"Negotiating with Iran" by Limbert
"Sorry States: Apologies in International Politics" by Lind (fascinating study of Japan and Germany in the last fifty years or so)
"The Purpose of Intervention" by Finnemore
"Paradise Lost: Haiti's Tumultuous Journey from Pearl of the Caribbean to Third World Hotspot" by Girard
"Danish Neutrality" by Holbraad
The textbook for the history part of the class
I've read both Parable of the Sower and Parable of the Talents countless times now, and I think they are both absolutely brilliant. It is a shame a third book never came to fruition before Butler's death.
Its very good to hear such words of wisdom from the Holy Elders of our days.
St Dorotheos tells us that the devil rejoices over those who are without guidance, because he always seeks our destruction.
The devil loves those who trust in themselves, because they are cooperate with the devil and they themselves are responsible for their fall.
The Devil even hates the desire of us to seek words of guidance which will benefit us, and reveal the criminality of the devil.
There is nothing the devil hates and fears so much as to be known.
He wants to harm us and rejoices even more over those who are with no guidance.
Because they fall like leaves, as it says in the Proverbs.
Those words were from this chapter, which you can listen to for free on this website:
People of The Lie:The Hope for Healing Human Evil
by M. Scott Peck, M.D.
Very good so far. Here are some notable passages and quotes:
"It is a strange thing: Dozens of times I have been asked by patients or acquaintances: 'Dr. Peck, why is there evil in the world?' Yet no one ever asked me in all these years: 'Why is there good in the world?' It is as if we automatically assume that this is a naturally good world that has somehow been contaminated by evil. In terms of what we know of science, however, it is actually easier to explain evil. That things decay is quite explainable in accord with the natural laws of physics. That life should evolve into more and more complex forms is not so easily understandable. That children generally lie and cheat and steal is routinely observable. The fact that they sometimes grow up to become truly honest adults is what seems the more remarkable. Laziness is more the rule than diligence. If we seriously think about it, it probably makes more sense to assume this is a naturally evil world that has somehow been mysteriously 'contaminated' by goodness, rather than the other way around. The mystery of goodness is even greater than the mystery of evil."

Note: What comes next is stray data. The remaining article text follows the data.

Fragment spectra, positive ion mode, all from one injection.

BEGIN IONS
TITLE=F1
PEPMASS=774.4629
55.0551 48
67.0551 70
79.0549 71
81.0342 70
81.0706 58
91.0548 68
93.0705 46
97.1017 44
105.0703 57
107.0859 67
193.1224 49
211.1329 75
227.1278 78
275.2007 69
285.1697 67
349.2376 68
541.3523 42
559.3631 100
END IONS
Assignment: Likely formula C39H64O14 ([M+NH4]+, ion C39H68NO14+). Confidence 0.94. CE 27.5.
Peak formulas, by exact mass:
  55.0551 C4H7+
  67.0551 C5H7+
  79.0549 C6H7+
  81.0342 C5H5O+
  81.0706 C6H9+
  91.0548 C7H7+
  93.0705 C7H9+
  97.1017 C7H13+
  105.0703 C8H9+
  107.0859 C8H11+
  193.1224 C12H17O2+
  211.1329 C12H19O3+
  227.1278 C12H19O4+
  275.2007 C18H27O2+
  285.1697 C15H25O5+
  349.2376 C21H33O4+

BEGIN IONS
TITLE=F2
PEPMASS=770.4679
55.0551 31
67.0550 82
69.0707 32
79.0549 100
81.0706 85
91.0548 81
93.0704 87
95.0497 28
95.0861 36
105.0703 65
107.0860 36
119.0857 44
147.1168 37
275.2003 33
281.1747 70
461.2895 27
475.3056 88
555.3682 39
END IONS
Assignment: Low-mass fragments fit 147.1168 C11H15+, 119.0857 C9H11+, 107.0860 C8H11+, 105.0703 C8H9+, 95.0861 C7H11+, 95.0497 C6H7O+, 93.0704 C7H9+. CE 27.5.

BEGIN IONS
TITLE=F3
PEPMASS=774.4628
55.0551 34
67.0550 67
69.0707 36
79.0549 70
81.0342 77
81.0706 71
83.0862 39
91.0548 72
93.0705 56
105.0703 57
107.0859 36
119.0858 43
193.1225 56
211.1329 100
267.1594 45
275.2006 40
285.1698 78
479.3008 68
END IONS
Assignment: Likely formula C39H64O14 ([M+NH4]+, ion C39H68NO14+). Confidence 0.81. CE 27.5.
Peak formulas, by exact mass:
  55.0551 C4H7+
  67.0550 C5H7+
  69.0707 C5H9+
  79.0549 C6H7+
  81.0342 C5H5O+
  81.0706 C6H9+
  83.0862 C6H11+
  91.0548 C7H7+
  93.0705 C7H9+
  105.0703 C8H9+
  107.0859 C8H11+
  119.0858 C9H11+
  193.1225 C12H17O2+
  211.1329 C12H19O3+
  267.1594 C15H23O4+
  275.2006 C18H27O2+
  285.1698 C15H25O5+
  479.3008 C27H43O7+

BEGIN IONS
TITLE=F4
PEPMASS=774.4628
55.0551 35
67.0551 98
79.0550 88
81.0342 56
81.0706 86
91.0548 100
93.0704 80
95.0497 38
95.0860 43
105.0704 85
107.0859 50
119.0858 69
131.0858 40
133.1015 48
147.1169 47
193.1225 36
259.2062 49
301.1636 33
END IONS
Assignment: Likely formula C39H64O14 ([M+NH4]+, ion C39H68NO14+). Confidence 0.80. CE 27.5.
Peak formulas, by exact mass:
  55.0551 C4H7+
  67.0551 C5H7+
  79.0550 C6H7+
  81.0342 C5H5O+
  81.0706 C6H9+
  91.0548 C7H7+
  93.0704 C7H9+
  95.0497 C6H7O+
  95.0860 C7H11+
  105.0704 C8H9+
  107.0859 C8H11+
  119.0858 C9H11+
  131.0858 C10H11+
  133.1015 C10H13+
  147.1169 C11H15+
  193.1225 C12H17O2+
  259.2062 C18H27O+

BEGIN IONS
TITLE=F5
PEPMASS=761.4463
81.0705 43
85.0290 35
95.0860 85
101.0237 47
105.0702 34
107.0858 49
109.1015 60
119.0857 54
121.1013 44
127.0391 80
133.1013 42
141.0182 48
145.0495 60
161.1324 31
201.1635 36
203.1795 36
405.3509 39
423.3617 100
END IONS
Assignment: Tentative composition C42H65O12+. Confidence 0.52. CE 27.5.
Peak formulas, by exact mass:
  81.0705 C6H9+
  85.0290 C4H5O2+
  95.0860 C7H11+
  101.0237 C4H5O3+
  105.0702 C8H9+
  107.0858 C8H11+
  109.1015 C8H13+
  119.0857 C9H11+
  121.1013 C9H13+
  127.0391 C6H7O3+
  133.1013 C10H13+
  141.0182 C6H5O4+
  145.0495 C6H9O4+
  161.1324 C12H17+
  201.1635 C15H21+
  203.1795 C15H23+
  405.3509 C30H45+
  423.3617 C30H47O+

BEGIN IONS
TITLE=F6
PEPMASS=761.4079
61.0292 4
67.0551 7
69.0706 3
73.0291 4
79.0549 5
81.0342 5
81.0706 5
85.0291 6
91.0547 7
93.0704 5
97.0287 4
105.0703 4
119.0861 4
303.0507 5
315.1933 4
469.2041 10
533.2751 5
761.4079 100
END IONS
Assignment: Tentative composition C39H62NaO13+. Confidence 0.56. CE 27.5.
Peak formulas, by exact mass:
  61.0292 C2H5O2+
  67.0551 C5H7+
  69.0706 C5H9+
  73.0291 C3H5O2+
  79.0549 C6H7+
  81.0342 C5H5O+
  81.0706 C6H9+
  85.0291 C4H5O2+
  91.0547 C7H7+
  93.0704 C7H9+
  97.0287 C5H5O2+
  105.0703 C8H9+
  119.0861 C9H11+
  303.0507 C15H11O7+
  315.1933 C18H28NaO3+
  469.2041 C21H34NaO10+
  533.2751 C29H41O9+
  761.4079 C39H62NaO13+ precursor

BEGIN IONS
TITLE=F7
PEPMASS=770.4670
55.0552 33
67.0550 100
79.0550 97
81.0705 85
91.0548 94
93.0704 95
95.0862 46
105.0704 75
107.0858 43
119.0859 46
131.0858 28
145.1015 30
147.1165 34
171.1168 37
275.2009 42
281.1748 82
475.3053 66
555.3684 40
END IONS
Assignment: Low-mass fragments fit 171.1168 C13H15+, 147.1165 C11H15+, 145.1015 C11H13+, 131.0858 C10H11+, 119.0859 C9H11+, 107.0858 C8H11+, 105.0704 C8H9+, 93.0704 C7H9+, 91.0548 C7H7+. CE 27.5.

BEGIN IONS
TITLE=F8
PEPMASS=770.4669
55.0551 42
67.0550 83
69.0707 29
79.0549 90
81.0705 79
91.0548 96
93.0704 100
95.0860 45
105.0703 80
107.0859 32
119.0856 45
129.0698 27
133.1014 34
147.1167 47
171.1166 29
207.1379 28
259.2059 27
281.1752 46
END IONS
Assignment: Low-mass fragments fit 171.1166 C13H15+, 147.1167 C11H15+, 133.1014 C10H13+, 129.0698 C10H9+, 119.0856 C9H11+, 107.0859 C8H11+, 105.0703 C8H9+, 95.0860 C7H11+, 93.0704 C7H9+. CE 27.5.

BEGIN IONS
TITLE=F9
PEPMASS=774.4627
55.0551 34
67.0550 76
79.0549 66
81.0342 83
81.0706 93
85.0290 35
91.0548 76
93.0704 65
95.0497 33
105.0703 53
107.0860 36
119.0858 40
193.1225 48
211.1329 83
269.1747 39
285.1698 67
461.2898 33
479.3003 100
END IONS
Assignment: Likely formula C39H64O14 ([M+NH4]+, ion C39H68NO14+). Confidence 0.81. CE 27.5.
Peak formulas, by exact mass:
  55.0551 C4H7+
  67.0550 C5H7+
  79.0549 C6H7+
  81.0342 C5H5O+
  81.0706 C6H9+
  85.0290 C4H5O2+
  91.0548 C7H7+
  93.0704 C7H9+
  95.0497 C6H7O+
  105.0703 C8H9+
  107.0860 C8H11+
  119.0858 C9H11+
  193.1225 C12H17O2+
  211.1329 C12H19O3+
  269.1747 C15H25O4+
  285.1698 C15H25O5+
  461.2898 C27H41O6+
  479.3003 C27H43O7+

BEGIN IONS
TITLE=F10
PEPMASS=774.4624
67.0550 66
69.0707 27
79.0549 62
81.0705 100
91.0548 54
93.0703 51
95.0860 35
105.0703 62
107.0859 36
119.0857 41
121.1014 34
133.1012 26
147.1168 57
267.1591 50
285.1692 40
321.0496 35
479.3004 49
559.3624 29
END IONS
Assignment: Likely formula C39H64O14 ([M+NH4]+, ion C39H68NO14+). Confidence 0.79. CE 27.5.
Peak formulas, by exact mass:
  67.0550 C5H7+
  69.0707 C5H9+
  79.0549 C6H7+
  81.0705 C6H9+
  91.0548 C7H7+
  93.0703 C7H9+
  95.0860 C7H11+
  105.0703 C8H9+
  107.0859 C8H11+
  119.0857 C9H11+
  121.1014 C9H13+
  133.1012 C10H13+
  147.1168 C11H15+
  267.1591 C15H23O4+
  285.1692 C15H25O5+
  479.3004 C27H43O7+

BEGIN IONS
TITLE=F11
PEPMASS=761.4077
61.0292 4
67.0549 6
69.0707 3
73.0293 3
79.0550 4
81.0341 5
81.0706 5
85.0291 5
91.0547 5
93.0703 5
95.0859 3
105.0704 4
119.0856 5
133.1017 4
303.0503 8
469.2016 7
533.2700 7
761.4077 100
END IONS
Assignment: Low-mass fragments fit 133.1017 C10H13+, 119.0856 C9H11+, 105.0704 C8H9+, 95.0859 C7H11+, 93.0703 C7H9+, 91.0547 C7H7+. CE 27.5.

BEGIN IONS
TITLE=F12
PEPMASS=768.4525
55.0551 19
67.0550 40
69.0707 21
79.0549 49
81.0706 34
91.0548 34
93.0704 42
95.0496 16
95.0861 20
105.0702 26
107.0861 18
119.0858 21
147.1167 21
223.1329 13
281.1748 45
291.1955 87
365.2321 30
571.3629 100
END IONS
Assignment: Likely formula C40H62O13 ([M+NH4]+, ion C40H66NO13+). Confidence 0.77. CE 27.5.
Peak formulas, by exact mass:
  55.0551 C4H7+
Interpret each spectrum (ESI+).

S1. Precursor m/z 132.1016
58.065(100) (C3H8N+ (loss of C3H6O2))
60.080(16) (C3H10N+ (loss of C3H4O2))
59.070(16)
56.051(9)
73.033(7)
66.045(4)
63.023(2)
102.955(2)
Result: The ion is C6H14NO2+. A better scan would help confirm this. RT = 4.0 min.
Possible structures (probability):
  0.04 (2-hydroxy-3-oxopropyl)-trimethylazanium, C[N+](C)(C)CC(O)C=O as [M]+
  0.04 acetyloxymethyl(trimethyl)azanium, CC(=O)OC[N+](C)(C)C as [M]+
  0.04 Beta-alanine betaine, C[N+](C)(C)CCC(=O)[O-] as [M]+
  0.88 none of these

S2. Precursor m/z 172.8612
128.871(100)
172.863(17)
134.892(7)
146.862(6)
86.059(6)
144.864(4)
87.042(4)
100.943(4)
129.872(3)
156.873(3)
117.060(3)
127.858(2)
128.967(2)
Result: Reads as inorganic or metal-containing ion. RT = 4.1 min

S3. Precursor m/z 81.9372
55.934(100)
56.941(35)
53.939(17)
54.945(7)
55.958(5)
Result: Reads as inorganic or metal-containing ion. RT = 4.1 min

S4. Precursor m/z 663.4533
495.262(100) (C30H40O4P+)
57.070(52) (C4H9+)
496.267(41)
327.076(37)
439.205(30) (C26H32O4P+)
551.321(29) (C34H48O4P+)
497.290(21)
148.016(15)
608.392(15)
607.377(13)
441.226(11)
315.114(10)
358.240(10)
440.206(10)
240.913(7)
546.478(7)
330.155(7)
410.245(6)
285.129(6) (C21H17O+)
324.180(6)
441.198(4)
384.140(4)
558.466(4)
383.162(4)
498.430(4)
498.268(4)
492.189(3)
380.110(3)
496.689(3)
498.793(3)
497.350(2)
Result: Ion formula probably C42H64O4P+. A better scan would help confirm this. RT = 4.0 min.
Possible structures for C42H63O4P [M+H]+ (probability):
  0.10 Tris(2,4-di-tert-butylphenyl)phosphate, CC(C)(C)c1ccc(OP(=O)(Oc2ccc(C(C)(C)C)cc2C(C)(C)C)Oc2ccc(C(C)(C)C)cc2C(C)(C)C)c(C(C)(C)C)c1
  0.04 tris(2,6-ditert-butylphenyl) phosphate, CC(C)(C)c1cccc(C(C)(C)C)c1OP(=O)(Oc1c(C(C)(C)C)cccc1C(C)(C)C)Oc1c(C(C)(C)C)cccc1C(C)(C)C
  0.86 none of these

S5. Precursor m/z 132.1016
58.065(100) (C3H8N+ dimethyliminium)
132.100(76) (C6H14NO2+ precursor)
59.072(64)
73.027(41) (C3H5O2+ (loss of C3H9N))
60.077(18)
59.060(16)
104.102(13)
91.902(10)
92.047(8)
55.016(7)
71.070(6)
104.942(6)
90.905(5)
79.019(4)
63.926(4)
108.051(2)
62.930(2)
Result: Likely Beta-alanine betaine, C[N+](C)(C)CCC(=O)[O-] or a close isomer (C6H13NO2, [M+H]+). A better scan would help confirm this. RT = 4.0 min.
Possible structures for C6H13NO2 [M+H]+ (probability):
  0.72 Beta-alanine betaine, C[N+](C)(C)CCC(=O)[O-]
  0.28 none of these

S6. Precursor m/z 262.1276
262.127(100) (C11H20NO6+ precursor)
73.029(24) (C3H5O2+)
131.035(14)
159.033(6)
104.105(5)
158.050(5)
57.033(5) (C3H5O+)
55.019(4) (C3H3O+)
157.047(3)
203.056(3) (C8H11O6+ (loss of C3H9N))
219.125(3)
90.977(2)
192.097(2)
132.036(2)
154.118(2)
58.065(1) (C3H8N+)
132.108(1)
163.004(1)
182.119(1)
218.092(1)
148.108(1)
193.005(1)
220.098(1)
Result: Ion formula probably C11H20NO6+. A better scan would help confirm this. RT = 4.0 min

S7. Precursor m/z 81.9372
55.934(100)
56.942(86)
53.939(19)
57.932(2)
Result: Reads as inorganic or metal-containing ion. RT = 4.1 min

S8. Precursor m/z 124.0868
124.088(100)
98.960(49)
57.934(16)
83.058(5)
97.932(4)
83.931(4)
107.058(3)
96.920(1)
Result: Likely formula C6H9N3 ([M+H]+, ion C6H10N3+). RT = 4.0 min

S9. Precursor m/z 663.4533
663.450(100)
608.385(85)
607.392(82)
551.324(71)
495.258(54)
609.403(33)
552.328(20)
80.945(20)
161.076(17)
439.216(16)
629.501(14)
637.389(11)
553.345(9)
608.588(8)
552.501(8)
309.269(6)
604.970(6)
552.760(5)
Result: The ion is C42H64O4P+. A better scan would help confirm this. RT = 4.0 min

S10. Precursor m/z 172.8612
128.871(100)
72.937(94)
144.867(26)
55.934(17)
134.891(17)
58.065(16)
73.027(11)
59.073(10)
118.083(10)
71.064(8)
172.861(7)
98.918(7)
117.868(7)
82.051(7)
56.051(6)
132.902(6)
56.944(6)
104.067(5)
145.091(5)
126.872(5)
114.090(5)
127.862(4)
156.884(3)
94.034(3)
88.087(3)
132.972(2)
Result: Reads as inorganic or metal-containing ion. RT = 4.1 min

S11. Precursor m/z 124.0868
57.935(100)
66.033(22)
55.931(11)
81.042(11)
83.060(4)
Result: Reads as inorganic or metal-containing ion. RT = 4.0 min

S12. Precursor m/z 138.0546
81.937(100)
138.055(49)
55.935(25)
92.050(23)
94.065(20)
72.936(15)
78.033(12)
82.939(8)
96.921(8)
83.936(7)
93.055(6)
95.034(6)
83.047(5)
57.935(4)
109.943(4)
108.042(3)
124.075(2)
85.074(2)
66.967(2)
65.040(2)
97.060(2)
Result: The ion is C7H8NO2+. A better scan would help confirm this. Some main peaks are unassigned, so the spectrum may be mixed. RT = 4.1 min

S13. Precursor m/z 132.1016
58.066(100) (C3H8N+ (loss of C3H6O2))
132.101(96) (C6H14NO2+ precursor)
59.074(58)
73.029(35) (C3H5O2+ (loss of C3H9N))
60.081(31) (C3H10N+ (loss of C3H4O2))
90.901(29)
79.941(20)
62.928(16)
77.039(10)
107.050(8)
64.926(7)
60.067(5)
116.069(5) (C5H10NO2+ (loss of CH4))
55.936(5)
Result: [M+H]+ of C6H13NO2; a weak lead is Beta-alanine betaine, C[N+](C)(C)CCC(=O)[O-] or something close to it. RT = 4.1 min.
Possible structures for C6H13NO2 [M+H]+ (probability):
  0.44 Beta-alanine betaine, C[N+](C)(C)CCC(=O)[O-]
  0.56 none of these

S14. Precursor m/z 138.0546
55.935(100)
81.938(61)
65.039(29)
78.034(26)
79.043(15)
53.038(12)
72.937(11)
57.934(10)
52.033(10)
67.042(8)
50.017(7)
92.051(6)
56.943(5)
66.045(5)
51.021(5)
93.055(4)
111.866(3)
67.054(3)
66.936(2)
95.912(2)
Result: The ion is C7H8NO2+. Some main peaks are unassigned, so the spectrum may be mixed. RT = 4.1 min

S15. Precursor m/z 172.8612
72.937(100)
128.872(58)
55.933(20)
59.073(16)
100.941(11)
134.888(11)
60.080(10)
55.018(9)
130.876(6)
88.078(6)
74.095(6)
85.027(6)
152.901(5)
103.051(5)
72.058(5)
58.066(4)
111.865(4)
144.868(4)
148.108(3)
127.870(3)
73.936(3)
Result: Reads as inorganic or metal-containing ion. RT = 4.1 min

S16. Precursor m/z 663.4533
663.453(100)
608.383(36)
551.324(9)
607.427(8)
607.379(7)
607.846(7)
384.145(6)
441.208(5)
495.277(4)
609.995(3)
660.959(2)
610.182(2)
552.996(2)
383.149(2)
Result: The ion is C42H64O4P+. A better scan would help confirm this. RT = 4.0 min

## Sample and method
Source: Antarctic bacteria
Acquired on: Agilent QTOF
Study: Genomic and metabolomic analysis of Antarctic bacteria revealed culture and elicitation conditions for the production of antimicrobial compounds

"While science needs those innovators who will champion a single new model as the most advanced understanding, the patient who seeks to be understood as wholly as possible would be well advised to seek a therapist capable of approaching the mystery of the human soul from all angles. Science has not yet, however, become exaclty broad-minded."
"In the face of such holy mystery it is best we remember to walk with the kind of care that is born both of fear and love."
"The battle to heal human evil always begins at home. And self-purification will always be our greatest weapon."
Eaarth: Making a Life on a Tough New Planet, by Bill McKibben
Since he first heralded our era of environmental collapse in 1989's The End of Nature, Bill McKibben has raised a series of eloquent alarms. In Eaarth, he leads readers to the devastatingly comprehensive conclusion that we no longer inhabit the world in which we've flourished for most of human history: we've passed the tipping point for dramatic climate change, and even if we could stop emissions yesterday, our world will keep warming, triggering more extreme storms, droughts, and other erratic catastrophes, for centuries to come. This is not just our grandchildren's problem, or our children's--we're living through the effects of climate change now, and it's time for us to get creative about our survival. McKibben pulls no punches, and swaths of this book can feel bleak, but his dry wit and pragmatic optimism refuse to yield to despair. Focusing our attention on inspiring communities of "functional independence" arising around the world, he offers galvanizing possibilities for keeping our humanity intact as the world we've known breaks down.
My reading list for the day (they're all fairly short)...
The Question of Union: A Forthright Discussion of the Possibility of Union of the Eastern Orthodox Church and Roman Catholicism, by Constantine Cavarnos Orthodox Christianity and the Spirit of Contemporary Ecumenism, by Fr. Daniel Degyansky The Road to Apostasy: Significant Essays on Ecumenism, by Bp. Photii of Triaditza